• Use of shell companies to conduct international wire transfers, often involving financial institutions in jurisdictions distinct from company registration.
    • Use of third parties to shield the identity of sanctioned persons and/or PEPs (politically exposed persons) seeking to hide the origin or ownership of funds, for example, to hide the purchase or sale of real estate.
    • Accounts in jurisdictions or with financial institutions that are experiencing a sudden rise in value being transferred to their respective areas or institutions, without a clear economic or business rationale.
    • Jurisdictions previously associated with Russian financial flows that are identified as having a notable recent increase in new company formations.
    • Newly established accounts that attempt to send or receive funds from a sanctioned institution or an institution removed from SWIFT (Society for Worldwide Interbank Financial Telecommunication).
    • Foreign exchange transactions that may indirectly involve sanctioned Russian financial institutions, including transactions that are inconsistent with activity over the prior 12 months.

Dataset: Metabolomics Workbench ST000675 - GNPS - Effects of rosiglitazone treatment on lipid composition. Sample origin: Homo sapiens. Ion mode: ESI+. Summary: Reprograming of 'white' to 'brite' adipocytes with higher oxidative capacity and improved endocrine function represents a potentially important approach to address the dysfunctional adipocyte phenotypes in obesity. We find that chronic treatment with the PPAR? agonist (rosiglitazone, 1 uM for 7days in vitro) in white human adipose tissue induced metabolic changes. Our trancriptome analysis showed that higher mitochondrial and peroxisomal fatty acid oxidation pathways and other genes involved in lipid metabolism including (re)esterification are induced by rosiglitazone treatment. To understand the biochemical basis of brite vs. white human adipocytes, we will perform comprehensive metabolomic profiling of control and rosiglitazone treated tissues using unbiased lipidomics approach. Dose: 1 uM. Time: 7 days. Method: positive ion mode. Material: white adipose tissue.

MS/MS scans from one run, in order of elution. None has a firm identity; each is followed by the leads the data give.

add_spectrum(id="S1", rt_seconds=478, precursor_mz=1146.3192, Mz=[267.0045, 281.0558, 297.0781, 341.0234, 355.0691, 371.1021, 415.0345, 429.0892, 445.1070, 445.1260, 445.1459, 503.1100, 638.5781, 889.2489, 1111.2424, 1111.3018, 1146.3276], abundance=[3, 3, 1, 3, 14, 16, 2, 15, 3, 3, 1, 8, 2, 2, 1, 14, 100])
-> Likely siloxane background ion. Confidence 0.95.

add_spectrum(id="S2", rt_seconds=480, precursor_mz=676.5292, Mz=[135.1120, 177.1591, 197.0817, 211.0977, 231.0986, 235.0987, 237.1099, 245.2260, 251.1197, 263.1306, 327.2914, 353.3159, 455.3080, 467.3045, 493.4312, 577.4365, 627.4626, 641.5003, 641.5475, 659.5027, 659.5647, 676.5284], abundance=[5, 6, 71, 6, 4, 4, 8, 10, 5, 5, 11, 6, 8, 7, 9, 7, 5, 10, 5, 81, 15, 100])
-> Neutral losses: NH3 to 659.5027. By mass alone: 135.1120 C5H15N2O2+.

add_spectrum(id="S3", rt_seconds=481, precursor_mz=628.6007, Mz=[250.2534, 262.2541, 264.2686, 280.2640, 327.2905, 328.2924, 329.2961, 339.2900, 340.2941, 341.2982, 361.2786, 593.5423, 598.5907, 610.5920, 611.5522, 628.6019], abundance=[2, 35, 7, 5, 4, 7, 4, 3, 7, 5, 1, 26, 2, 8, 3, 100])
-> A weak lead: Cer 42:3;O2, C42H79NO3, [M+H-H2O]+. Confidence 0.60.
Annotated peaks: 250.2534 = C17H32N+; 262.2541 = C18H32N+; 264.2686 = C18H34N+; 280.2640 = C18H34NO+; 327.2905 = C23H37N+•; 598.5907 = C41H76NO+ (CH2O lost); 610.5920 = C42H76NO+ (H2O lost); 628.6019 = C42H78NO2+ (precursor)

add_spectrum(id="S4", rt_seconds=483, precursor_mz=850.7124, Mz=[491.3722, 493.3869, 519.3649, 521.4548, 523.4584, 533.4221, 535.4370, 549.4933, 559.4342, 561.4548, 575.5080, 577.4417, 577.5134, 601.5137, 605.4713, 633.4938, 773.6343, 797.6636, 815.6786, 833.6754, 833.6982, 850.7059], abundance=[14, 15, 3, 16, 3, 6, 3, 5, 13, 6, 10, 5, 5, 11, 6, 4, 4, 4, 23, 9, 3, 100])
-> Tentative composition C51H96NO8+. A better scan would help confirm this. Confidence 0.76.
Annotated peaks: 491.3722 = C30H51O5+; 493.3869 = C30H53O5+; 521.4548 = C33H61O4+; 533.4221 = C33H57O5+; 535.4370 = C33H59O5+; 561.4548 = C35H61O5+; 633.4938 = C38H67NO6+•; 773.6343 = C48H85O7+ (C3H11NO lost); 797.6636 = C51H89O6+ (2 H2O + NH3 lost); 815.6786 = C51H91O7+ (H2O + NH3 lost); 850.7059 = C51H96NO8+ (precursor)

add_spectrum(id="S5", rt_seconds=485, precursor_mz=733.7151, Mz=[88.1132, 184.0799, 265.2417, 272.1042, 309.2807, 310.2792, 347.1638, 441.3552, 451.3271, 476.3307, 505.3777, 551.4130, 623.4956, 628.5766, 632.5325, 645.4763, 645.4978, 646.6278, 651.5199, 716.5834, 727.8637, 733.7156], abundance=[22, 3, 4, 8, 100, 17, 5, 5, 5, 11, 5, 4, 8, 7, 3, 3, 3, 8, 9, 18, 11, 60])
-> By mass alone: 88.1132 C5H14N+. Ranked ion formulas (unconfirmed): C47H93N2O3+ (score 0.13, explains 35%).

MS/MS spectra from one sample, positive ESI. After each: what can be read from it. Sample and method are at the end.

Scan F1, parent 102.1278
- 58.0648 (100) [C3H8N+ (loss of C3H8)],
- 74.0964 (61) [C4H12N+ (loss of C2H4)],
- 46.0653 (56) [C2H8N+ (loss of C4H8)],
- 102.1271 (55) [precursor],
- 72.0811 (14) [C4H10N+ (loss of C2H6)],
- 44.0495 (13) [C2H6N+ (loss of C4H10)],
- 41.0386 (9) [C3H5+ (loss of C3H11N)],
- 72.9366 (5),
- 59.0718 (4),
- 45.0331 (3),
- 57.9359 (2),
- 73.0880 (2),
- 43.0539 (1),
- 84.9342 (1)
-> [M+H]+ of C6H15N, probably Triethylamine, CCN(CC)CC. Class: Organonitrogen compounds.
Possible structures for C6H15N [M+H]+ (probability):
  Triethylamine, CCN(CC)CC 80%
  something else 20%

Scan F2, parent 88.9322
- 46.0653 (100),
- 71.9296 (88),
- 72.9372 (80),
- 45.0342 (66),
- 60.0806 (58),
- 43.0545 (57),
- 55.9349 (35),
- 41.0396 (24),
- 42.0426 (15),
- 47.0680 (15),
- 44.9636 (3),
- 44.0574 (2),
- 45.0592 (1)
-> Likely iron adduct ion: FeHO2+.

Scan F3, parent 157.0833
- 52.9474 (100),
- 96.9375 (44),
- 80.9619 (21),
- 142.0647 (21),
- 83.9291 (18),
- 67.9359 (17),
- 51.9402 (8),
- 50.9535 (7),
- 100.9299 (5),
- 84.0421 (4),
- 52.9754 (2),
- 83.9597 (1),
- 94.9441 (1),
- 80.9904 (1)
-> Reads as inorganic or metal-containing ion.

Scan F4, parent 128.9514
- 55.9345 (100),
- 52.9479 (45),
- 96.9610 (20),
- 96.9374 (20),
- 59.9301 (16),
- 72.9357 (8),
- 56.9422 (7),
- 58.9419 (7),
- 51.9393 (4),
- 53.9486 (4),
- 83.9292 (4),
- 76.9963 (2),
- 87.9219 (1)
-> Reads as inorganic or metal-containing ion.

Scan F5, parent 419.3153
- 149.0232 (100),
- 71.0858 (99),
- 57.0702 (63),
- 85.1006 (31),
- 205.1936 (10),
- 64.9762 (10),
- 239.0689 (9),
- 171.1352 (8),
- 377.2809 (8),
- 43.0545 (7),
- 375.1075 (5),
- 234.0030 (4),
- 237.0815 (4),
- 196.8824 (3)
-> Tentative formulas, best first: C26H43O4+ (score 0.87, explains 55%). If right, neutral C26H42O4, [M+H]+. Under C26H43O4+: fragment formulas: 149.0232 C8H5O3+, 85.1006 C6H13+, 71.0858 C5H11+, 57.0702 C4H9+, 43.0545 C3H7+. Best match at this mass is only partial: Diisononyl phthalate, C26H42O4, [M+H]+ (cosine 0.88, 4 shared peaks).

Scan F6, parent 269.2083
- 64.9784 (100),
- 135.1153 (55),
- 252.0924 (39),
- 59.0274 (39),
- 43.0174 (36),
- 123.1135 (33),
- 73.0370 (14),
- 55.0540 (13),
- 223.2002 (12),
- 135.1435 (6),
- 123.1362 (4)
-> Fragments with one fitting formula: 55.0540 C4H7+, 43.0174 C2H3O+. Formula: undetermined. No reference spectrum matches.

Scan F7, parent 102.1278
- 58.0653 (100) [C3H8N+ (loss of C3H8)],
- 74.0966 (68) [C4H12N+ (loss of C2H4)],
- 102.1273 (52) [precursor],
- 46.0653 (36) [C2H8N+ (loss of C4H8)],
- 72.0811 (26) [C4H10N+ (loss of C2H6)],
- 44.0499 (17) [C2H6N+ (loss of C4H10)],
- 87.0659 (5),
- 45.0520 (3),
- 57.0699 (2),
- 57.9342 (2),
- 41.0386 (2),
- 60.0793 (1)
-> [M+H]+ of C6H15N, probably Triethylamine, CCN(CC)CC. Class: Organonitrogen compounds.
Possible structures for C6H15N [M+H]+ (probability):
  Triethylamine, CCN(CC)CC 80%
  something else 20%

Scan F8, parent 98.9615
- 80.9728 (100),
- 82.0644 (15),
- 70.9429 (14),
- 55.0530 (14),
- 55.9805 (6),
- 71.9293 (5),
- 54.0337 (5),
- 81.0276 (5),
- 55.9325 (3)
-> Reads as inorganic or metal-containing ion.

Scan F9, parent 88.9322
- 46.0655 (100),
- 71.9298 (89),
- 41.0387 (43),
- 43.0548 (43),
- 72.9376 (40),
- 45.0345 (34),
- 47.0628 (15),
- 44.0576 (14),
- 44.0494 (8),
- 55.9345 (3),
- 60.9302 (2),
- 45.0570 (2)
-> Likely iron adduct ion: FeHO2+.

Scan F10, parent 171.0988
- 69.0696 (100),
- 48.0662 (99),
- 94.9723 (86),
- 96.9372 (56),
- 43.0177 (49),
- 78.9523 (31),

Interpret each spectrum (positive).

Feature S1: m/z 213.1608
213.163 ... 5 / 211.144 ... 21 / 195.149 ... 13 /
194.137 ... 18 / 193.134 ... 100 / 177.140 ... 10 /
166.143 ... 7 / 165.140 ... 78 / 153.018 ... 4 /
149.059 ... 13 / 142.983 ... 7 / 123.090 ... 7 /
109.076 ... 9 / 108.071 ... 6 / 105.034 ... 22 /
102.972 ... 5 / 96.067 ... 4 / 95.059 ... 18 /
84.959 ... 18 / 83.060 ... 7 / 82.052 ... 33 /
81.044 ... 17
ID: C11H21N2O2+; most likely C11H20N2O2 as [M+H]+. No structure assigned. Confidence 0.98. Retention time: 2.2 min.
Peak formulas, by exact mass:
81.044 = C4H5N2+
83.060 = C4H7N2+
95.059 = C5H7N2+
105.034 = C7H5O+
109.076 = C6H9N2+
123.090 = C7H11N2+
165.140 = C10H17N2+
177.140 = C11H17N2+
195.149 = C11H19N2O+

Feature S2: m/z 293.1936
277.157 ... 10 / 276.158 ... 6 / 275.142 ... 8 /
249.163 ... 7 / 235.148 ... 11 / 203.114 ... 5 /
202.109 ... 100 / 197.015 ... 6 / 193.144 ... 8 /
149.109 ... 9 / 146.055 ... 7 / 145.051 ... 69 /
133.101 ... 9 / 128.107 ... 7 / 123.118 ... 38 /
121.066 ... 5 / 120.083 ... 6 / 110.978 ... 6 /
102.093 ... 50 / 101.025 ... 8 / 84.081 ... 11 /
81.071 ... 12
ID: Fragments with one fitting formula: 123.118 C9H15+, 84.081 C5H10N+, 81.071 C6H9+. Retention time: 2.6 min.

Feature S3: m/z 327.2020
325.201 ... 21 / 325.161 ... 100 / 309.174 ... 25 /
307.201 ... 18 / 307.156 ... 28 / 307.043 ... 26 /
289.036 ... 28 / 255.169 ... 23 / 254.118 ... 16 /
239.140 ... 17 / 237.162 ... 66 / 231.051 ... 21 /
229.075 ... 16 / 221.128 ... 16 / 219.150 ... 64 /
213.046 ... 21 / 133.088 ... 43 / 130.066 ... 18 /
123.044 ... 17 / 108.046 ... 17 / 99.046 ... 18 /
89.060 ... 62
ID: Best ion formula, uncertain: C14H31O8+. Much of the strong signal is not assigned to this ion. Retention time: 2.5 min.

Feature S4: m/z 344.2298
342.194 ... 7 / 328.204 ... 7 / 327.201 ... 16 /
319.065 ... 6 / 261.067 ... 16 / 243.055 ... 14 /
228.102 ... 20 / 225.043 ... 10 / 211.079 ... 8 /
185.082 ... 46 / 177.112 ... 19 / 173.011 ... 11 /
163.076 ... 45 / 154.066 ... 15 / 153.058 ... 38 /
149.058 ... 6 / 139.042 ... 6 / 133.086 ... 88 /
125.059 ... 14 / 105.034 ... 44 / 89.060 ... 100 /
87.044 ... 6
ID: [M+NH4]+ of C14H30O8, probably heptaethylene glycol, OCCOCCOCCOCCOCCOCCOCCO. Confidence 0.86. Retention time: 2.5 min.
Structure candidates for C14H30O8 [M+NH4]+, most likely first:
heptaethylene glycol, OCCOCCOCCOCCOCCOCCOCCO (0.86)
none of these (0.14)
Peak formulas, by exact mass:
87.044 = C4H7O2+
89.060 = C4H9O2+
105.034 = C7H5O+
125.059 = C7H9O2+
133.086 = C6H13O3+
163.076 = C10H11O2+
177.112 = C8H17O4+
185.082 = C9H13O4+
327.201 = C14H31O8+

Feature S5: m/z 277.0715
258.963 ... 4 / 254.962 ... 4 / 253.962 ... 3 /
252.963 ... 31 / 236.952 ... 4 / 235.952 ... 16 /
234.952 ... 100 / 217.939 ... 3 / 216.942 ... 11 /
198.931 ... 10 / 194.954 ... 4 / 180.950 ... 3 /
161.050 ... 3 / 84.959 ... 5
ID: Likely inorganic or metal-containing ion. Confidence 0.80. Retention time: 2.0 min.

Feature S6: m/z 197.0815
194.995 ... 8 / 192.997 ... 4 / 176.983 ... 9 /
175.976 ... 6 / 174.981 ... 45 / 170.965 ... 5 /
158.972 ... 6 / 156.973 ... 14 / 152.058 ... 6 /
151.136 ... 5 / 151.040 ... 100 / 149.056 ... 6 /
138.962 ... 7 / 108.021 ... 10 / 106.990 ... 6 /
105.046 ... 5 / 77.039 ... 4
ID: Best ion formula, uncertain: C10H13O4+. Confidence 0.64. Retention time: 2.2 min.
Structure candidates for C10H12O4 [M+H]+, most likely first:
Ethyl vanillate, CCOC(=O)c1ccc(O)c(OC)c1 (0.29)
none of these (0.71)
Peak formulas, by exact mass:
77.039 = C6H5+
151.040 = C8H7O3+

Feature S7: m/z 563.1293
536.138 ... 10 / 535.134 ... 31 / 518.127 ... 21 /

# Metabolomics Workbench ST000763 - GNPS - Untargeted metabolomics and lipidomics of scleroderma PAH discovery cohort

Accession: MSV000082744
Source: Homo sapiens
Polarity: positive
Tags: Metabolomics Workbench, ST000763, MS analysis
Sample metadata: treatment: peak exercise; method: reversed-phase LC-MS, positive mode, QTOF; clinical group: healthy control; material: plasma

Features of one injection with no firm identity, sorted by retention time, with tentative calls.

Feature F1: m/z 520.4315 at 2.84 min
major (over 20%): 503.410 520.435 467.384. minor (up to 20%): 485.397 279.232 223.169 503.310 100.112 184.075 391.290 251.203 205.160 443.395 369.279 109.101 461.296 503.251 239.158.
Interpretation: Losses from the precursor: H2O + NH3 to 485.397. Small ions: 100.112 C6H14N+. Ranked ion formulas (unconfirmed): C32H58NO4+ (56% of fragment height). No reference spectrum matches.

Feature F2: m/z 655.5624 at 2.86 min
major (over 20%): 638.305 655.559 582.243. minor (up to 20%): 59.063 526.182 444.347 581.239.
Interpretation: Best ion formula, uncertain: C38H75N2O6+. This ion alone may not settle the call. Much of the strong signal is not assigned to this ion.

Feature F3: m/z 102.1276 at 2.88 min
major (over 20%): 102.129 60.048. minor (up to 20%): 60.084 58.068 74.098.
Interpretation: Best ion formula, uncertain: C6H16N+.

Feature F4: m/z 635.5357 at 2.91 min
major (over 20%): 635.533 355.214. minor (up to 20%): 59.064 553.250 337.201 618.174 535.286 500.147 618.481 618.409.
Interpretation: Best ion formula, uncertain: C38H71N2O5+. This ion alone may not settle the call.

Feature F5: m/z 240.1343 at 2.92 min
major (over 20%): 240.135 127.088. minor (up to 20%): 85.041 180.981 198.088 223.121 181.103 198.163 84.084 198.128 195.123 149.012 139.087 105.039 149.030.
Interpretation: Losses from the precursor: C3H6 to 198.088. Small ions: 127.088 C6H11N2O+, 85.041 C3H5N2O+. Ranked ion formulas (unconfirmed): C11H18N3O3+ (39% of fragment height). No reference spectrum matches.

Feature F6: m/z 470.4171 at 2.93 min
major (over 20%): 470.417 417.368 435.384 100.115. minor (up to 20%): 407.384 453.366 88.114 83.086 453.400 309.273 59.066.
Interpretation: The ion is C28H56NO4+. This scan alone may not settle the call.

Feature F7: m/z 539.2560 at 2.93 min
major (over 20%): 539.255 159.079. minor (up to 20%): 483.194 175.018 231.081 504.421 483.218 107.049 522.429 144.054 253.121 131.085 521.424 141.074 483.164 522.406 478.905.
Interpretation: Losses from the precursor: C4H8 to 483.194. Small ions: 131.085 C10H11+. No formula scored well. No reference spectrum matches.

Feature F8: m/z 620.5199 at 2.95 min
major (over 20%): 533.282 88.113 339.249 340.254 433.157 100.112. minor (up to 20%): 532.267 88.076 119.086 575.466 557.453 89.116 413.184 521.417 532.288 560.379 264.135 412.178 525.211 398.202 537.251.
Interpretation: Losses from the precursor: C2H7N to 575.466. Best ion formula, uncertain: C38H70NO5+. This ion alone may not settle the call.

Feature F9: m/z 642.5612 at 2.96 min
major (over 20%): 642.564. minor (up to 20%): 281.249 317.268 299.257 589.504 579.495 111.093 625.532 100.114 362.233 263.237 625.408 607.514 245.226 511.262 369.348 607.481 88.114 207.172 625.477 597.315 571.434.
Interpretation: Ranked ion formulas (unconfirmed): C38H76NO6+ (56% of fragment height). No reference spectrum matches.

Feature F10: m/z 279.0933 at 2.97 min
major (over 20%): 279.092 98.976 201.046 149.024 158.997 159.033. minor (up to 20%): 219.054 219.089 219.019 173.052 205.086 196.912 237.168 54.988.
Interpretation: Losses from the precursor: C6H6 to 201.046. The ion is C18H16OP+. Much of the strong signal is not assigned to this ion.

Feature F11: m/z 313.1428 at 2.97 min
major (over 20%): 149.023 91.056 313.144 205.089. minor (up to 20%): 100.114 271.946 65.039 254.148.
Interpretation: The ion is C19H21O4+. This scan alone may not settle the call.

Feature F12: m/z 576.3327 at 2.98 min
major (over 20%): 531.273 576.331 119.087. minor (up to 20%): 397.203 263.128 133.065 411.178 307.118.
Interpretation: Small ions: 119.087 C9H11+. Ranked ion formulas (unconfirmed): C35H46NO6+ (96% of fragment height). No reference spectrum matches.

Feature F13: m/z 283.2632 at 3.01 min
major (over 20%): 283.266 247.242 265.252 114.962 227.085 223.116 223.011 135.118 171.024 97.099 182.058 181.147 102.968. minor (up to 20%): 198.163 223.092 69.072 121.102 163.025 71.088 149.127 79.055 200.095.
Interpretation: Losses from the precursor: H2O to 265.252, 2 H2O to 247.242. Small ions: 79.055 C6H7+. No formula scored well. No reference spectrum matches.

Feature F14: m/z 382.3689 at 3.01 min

• CVC transactions. CVC exchangers and administrators are generally considered money services businesses (MSBs) under the BSA. FinCEN cautions that CVC exchangers and administrators and other financial institutions may observe attempted or completed transactions tied to CVC wallets or other CVC activity that are associated with sanctioned Russian, Belarusian, and other affiliated persons. Activities that may raise “red flags” include:
    • A customer’s transactions are initiated from or sent to the following types of Internet Protocol (IP) addresses: non-trusted sources; locations in Russia, Belarus, FATF-identified jurisdictions with AML/CFT/CP (anti-money laundering/countering the financing of terrorism/counter proliferation) deficiencies, and comprehensively sanctioned jurisdictions; or  to or from IP addresses previously flagged as suspicious.